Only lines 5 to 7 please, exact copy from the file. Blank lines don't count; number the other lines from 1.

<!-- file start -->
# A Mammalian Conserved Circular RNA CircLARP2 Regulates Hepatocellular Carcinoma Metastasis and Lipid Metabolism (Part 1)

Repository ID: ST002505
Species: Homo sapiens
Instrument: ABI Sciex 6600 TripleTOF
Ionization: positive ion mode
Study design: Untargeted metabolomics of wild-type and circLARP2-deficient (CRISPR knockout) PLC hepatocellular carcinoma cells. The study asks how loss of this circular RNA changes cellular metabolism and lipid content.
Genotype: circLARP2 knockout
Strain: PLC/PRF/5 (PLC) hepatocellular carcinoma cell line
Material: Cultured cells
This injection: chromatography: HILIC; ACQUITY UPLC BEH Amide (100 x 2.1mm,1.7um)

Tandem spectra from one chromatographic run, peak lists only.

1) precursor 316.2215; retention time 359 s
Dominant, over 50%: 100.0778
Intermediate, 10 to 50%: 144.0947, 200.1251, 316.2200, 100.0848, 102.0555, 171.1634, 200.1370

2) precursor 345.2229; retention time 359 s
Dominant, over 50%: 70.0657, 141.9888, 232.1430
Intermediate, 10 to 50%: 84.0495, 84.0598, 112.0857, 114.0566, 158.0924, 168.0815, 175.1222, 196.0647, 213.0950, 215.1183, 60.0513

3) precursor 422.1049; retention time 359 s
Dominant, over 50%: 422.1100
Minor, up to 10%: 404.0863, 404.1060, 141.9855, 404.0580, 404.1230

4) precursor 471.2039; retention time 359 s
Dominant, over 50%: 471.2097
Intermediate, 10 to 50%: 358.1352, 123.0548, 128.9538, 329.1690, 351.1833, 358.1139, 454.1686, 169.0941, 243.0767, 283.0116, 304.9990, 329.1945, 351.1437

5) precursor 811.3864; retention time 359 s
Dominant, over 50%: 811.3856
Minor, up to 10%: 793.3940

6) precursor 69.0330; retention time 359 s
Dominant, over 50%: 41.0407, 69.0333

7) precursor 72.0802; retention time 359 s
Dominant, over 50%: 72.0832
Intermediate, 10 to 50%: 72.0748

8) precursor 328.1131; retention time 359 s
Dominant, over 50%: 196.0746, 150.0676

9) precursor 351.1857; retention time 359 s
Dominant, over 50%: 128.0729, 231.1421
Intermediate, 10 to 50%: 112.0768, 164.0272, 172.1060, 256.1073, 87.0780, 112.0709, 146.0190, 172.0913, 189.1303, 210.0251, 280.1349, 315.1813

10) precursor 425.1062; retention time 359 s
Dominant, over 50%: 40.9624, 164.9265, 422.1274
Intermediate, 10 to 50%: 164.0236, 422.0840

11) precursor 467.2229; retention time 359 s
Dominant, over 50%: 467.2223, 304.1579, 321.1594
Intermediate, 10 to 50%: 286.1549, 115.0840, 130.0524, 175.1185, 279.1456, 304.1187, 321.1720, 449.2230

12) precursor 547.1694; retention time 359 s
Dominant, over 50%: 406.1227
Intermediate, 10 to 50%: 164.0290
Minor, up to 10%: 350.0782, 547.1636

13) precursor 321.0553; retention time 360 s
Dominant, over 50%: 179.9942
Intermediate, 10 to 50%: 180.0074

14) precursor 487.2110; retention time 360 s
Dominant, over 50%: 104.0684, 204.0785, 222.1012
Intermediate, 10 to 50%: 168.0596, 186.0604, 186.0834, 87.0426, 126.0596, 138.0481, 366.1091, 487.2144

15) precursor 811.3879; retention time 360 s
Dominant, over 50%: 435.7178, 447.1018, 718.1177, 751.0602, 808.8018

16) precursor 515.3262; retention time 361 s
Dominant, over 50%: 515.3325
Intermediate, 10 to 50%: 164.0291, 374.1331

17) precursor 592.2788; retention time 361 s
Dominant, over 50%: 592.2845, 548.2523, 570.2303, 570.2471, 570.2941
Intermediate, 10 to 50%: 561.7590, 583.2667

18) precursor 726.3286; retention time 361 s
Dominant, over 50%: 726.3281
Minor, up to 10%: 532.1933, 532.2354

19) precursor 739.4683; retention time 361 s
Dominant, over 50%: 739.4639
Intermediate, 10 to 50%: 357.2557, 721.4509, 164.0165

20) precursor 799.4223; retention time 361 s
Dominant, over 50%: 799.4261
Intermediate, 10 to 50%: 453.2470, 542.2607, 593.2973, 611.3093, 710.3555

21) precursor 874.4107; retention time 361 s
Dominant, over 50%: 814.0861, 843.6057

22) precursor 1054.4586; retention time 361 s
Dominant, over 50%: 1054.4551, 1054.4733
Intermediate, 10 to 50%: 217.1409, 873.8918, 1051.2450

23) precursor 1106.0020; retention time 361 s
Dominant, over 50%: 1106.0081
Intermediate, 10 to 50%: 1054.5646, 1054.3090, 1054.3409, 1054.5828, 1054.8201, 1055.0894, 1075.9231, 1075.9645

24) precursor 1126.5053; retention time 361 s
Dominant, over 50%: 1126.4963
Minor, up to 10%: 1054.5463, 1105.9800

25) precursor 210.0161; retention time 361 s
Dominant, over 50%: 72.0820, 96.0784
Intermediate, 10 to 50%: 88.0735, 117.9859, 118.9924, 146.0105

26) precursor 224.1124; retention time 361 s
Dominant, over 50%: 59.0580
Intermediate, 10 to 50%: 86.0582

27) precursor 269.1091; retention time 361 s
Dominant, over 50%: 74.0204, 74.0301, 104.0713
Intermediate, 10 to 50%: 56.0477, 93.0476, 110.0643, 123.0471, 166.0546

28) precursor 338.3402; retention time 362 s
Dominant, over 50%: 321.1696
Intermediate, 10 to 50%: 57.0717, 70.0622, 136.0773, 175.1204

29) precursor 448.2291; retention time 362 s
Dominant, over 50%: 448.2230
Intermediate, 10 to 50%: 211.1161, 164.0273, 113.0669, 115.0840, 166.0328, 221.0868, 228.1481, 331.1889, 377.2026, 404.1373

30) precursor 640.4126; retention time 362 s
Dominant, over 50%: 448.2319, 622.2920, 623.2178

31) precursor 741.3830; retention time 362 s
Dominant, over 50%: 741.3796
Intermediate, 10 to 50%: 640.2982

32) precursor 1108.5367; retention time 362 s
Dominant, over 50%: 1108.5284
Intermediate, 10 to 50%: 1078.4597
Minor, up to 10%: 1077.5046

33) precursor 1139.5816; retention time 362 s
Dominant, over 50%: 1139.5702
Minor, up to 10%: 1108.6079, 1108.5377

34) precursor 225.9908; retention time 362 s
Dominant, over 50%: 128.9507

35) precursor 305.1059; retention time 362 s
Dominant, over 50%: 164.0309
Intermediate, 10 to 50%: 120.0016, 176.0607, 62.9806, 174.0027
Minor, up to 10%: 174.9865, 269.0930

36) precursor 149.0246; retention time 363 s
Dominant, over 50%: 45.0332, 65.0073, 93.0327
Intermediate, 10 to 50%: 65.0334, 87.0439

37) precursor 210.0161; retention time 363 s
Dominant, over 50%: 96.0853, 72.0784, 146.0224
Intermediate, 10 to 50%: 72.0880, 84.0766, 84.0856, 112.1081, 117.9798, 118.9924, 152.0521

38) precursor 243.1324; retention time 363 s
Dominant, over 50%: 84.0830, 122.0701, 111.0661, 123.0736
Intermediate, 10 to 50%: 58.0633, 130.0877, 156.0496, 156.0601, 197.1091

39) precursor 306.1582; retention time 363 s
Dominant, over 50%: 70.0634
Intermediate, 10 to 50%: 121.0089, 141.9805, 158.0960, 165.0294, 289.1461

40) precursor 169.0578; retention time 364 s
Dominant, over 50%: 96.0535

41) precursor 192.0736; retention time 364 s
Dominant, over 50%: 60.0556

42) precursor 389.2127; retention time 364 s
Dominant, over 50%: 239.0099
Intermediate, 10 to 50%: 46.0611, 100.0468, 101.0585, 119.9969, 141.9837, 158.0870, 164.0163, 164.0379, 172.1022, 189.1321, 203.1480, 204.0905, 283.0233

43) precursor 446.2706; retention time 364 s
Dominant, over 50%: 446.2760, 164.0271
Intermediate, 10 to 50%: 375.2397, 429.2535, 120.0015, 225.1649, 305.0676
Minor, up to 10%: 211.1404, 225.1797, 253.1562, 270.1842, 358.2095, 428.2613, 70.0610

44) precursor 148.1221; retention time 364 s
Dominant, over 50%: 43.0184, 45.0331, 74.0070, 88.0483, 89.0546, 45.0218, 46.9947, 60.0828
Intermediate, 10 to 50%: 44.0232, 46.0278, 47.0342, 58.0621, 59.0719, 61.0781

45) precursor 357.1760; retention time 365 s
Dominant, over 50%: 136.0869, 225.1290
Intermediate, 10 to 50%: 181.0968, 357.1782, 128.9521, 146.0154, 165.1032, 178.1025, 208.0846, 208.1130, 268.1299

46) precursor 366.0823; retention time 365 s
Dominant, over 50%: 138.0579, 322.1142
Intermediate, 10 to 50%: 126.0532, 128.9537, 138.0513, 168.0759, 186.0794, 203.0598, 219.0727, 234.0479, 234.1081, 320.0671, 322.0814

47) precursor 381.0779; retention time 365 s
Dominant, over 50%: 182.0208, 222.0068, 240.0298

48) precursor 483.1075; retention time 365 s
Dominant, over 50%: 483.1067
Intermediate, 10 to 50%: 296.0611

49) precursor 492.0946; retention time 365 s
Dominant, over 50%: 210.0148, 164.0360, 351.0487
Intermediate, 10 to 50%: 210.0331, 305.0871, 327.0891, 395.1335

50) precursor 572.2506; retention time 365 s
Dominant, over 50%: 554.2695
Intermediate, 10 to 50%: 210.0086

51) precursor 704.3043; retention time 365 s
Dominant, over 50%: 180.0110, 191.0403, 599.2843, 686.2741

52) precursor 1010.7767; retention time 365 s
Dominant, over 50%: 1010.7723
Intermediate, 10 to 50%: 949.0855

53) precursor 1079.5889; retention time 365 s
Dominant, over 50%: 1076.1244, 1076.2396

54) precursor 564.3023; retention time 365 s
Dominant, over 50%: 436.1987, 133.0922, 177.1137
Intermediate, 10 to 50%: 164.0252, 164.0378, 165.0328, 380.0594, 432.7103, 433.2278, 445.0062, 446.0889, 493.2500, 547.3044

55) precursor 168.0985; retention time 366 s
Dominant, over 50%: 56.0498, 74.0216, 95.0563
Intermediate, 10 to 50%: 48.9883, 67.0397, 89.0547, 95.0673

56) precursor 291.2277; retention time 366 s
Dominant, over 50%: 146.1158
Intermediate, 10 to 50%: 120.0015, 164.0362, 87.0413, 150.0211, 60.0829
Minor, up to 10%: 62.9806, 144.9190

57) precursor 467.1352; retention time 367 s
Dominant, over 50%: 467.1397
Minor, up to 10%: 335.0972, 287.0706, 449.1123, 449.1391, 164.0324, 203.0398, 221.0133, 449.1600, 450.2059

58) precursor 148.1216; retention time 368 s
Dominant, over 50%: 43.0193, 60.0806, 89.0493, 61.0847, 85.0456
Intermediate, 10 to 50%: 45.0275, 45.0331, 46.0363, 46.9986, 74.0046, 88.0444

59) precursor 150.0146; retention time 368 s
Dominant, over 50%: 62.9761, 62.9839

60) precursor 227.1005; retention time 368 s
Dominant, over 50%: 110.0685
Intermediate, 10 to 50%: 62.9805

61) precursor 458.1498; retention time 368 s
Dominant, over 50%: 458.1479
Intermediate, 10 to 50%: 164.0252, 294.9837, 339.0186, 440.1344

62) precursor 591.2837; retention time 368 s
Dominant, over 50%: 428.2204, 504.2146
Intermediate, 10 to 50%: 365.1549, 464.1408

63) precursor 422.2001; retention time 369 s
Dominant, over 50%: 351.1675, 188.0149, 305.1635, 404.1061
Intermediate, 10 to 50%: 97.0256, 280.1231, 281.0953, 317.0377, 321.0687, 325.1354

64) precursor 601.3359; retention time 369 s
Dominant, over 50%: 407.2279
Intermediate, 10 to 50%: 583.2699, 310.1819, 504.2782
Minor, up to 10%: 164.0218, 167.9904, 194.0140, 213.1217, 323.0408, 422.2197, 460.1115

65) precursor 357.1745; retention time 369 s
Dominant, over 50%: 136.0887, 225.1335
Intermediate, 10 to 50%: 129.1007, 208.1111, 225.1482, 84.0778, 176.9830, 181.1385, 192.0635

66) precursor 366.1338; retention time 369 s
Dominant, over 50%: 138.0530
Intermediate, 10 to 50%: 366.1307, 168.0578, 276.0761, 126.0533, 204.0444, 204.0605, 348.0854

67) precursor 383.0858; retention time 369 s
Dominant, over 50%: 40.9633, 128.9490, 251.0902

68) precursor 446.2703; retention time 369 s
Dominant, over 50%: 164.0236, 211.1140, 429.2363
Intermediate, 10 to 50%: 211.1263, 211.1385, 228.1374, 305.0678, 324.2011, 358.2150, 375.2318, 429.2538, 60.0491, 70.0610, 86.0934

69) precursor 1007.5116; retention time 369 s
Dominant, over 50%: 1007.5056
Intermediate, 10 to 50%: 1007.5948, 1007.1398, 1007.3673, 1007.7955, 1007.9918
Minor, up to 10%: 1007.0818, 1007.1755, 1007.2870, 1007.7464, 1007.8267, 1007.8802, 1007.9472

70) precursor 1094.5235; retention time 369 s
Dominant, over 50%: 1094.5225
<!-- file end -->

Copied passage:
Ionization: positive ion mode
Study design: Untargeted metabolomics of wild-type and circLARP2-deficient (CRISPR knockout) PLC hepatocellular carcinoma cells. The study asks how loss of this circular RNA changes cellular metabolism and lipid content.
Genotype: circLARP2 knockout